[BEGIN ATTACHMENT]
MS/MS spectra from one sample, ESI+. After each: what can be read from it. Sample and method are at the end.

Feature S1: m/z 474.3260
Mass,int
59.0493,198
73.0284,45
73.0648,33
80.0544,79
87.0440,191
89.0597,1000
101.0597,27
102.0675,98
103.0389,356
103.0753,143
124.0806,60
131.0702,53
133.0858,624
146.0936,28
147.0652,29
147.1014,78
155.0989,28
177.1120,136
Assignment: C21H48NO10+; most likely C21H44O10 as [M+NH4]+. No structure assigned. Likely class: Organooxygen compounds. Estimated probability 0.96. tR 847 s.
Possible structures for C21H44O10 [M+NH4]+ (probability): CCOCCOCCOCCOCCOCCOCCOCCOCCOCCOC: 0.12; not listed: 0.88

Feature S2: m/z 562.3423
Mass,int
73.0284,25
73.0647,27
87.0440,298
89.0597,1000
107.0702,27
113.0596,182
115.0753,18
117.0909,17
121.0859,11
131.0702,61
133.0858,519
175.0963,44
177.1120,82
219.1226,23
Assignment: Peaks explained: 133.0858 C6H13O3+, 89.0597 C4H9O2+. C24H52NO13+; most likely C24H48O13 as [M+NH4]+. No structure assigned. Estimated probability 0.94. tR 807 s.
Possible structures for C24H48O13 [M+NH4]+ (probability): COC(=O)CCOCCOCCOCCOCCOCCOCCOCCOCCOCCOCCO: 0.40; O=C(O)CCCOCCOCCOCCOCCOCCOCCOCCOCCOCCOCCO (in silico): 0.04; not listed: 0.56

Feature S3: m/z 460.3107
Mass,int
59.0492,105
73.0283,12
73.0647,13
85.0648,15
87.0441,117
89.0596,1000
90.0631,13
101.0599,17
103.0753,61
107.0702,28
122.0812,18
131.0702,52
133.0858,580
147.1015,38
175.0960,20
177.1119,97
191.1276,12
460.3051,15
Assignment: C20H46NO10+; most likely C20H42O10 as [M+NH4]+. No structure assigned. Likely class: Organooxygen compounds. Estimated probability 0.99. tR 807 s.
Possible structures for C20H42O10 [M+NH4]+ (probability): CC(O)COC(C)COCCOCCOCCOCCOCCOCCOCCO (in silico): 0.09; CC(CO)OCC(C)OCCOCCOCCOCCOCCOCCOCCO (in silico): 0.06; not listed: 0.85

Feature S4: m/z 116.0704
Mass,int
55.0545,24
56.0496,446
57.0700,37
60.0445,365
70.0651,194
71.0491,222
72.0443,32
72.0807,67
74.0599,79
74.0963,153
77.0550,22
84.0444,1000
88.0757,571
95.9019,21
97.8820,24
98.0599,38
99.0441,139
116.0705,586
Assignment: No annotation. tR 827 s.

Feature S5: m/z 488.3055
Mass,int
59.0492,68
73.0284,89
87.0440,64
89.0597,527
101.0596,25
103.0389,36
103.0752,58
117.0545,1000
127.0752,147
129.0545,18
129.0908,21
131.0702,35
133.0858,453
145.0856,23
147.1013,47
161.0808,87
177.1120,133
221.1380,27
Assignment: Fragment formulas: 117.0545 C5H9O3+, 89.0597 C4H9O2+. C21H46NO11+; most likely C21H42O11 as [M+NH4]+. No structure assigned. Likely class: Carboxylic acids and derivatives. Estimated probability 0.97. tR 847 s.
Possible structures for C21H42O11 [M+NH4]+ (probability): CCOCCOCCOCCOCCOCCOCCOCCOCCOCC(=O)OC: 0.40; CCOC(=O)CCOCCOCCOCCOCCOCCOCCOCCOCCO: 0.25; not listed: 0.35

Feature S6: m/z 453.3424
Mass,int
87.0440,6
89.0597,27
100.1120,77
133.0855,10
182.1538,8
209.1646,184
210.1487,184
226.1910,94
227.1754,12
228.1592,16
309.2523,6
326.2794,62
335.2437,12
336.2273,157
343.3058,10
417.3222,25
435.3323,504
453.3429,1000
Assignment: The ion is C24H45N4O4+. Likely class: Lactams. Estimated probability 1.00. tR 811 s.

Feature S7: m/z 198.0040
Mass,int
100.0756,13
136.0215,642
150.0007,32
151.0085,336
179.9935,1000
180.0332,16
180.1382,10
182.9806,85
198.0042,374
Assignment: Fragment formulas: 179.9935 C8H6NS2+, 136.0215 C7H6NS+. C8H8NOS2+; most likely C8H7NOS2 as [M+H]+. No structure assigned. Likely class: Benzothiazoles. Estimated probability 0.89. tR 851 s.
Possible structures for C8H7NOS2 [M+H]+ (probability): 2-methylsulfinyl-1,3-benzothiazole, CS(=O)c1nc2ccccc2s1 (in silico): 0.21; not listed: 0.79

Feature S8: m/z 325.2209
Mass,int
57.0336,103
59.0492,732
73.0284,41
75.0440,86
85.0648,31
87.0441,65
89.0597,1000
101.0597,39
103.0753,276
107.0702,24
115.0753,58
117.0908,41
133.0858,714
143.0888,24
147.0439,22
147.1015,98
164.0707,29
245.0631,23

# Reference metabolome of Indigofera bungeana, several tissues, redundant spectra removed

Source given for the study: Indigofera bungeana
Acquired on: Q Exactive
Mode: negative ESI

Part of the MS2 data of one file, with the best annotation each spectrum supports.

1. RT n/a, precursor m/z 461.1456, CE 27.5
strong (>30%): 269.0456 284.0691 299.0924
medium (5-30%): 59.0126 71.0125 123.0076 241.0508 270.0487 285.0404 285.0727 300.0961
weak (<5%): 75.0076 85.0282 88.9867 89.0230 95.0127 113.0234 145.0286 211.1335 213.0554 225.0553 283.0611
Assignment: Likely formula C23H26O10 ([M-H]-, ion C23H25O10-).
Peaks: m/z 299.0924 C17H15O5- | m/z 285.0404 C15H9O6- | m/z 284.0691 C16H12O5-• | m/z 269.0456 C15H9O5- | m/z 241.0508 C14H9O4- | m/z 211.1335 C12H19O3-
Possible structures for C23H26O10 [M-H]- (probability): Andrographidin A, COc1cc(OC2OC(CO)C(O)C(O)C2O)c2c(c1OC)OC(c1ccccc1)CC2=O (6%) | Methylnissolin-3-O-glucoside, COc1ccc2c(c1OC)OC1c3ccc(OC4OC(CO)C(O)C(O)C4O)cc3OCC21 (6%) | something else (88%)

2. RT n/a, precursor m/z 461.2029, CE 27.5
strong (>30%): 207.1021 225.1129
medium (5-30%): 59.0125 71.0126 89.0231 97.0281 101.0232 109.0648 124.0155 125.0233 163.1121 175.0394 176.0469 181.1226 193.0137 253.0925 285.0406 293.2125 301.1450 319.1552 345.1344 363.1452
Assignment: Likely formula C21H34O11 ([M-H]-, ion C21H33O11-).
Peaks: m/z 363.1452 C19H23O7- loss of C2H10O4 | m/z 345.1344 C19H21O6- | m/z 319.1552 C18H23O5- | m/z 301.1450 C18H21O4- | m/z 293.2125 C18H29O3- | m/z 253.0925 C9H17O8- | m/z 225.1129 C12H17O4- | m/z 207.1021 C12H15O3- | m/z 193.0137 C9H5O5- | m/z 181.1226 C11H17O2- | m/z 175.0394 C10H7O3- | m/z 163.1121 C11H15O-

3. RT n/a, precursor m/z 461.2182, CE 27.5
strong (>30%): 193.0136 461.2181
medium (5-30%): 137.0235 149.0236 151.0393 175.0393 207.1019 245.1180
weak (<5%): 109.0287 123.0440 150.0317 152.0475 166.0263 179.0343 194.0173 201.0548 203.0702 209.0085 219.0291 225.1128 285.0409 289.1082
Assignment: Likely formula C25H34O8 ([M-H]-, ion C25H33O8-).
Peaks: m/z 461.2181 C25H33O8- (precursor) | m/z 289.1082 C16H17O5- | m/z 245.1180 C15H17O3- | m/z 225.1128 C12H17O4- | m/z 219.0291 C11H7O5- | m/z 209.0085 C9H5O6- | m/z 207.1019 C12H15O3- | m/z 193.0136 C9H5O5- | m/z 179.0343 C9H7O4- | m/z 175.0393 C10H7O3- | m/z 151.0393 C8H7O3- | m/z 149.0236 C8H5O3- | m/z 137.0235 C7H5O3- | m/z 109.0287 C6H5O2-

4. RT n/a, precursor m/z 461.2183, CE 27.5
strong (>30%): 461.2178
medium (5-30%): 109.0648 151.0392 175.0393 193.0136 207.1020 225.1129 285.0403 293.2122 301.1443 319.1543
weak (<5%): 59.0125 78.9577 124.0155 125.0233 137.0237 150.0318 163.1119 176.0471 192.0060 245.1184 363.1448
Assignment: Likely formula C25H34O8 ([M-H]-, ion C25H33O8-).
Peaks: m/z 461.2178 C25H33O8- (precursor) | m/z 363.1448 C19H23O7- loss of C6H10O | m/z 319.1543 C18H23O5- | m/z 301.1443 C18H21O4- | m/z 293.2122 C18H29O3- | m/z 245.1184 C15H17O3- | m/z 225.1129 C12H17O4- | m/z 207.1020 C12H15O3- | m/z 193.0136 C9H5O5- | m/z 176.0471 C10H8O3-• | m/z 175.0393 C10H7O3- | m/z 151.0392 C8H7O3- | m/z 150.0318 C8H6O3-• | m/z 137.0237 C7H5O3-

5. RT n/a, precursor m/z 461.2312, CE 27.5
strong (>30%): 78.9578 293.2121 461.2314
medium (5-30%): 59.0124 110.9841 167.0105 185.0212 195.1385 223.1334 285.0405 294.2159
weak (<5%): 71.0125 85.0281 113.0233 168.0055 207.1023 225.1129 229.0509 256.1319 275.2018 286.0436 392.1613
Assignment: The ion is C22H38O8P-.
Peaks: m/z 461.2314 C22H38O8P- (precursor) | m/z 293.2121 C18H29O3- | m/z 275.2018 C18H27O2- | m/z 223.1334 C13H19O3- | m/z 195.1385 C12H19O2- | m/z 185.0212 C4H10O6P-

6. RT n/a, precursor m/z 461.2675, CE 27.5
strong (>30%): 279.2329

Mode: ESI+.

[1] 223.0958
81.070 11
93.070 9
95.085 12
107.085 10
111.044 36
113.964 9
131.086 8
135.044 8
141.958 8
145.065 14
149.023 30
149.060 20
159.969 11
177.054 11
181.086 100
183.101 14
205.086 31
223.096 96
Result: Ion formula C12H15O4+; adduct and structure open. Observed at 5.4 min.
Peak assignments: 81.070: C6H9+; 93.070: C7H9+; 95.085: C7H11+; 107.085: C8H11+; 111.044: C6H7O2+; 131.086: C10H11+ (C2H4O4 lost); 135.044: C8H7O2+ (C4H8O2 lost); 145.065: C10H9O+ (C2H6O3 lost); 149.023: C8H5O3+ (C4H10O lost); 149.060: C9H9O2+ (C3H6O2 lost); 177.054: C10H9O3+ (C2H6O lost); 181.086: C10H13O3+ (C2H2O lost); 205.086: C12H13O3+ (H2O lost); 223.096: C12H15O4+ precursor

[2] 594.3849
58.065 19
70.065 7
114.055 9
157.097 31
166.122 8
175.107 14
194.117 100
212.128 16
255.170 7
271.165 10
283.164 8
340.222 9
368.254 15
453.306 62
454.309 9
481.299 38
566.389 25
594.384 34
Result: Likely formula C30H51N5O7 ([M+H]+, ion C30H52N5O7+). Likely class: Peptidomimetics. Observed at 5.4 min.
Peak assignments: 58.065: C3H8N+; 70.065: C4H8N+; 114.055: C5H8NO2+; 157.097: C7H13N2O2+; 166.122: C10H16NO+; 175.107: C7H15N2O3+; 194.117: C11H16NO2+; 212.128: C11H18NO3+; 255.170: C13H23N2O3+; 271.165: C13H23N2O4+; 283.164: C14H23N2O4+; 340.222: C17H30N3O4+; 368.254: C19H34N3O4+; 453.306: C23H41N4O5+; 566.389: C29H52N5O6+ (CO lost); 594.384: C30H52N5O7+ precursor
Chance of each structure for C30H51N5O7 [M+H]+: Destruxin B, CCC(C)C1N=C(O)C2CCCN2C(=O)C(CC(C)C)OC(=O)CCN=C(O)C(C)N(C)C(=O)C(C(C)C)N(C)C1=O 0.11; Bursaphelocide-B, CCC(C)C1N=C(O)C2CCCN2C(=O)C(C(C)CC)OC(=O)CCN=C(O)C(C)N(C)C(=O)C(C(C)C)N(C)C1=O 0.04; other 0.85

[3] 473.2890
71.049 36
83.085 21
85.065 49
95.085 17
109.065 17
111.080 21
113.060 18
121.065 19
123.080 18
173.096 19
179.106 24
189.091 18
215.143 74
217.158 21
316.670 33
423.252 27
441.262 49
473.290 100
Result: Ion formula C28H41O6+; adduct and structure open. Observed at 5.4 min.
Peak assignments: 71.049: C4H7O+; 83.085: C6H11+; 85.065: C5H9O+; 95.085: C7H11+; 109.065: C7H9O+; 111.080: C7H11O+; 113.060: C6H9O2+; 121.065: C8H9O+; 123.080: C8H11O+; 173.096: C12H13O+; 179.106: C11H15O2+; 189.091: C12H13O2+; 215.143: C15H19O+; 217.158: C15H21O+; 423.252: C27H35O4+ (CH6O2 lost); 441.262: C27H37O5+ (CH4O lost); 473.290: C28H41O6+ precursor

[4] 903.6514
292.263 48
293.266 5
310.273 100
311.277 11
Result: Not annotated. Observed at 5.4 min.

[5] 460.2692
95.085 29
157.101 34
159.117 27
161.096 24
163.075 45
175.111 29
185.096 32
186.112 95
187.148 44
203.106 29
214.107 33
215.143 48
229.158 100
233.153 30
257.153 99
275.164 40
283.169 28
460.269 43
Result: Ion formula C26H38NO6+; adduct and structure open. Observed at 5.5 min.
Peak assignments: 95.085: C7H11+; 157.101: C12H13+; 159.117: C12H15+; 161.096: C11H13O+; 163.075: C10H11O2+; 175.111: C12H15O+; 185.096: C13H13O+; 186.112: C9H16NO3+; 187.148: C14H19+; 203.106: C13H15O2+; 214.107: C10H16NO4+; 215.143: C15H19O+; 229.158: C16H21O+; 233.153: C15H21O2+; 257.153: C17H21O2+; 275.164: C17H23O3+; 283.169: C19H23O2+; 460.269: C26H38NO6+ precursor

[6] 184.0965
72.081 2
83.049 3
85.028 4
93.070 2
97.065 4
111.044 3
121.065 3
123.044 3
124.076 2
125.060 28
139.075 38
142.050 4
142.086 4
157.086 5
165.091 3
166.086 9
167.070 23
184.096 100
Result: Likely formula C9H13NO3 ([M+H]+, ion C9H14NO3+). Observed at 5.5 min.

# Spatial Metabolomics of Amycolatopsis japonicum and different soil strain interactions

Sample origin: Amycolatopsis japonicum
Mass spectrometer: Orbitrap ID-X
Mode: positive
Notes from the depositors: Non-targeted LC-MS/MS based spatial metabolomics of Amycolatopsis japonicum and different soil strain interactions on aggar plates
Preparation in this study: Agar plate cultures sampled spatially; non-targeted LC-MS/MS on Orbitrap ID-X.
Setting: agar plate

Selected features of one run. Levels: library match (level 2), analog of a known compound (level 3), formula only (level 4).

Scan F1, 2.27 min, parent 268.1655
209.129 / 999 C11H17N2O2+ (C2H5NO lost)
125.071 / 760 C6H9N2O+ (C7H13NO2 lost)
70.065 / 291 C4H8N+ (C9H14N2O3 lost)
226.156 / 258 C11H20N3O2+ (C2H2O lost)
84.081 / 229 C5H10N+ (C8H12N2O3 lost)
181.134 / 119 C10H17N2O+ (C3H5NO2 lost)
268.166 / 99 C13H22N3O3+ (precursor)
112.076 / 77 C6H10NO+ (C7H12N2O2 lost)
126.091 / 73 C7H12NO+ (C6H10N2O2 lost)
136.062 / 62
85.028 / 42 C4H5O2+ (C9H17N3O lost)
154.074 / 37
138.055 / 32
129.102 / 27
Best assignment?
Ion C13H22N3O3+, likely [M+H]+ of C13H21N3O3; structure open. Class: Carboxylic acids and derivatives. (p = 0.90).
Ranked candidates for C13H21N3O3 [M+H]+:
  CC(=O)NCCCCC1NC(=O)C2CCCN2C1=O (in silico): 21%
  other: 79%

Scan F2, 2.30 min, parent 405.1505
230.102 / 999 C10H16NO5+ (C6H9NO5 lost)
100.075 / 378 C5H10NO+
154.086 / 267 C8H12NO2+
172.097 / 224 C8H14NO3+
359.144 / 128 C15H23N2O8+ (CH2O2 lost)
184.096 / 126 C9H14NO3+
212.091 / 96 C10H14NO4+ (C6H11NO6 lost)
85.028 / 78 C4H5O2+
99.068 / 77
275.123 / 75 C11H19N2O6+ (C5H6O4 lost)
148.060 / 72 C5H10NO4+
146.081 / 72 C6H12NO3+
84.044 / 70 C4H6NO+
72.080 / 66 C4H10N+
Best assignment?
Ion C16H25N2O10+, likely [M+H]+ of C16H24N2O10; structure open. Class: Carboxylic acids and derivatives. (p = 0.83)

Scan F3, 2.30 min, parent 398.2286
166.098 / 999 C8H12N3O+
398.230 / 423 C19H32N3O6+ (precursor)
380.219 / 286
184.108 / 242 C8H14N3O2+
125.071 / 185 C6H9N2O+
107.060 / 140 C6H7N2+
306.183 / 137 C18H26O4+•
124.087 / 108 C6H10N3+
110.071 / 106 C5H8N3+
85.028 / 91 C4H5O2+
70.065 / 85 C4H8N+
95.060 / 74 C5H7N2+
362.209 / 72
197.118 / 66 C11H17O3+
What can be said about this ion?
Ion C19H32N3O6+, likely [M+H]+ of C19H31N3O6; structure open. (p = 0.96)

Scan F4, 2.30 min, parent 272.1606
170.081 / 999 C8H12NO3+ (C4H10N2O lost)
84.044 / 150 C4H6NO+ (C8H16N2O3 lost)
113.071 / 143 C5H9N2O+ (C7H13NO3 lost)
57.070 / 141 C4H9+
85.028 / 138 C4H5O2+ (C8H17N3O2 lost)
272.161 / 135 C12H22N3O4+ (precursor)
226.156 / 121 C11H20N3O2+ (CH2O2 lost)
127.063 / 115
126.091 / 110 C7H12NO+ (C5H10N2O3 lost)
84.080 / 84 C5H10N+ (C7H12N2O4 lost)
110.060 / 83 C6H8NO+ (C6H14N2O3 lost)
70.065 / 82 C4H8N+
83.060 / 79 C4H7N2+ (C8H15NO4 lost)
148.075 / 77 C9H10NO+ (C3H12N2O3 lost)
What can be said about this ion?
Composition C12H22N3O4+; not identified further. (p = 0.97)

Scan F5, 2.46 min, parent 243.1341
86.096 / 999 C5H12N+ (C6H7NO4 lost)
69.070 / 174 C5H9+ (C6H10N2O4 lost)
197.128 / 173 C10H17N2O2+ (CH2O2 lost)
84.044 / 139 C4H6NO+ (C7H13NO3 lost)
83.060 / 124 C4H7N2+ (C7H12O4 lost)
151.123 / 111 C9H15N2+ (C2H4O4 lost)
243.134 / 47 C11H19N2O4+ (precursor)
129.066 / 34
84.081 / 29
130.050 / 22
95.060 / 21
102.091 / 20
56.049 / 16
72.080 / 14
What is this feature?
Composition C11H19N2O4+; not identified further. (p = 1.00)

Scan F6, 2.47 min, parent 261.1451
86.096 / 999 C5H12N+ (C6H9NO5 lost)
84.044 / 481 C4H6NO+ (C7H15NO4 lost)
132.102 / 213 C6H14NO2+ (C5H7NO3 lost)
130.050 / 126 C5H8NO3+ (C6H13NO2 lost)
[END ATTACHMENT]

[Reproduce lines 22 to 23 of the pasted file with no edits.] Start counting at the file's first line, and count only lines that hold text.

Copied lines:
Assignment: C21H48NO10+; most likely C21H44O10 as [M+NH4]+. No structure assigned. Likely class: Organooxygen compounds. Estimated probability 0.96. tR 847 s.
Possible structures for C21H44O10 [M+NH4]+ (probability): CCOCCOCCOCCOCCOCCOCCOCCOCCOCCOC: 0.12; not listed: 0.88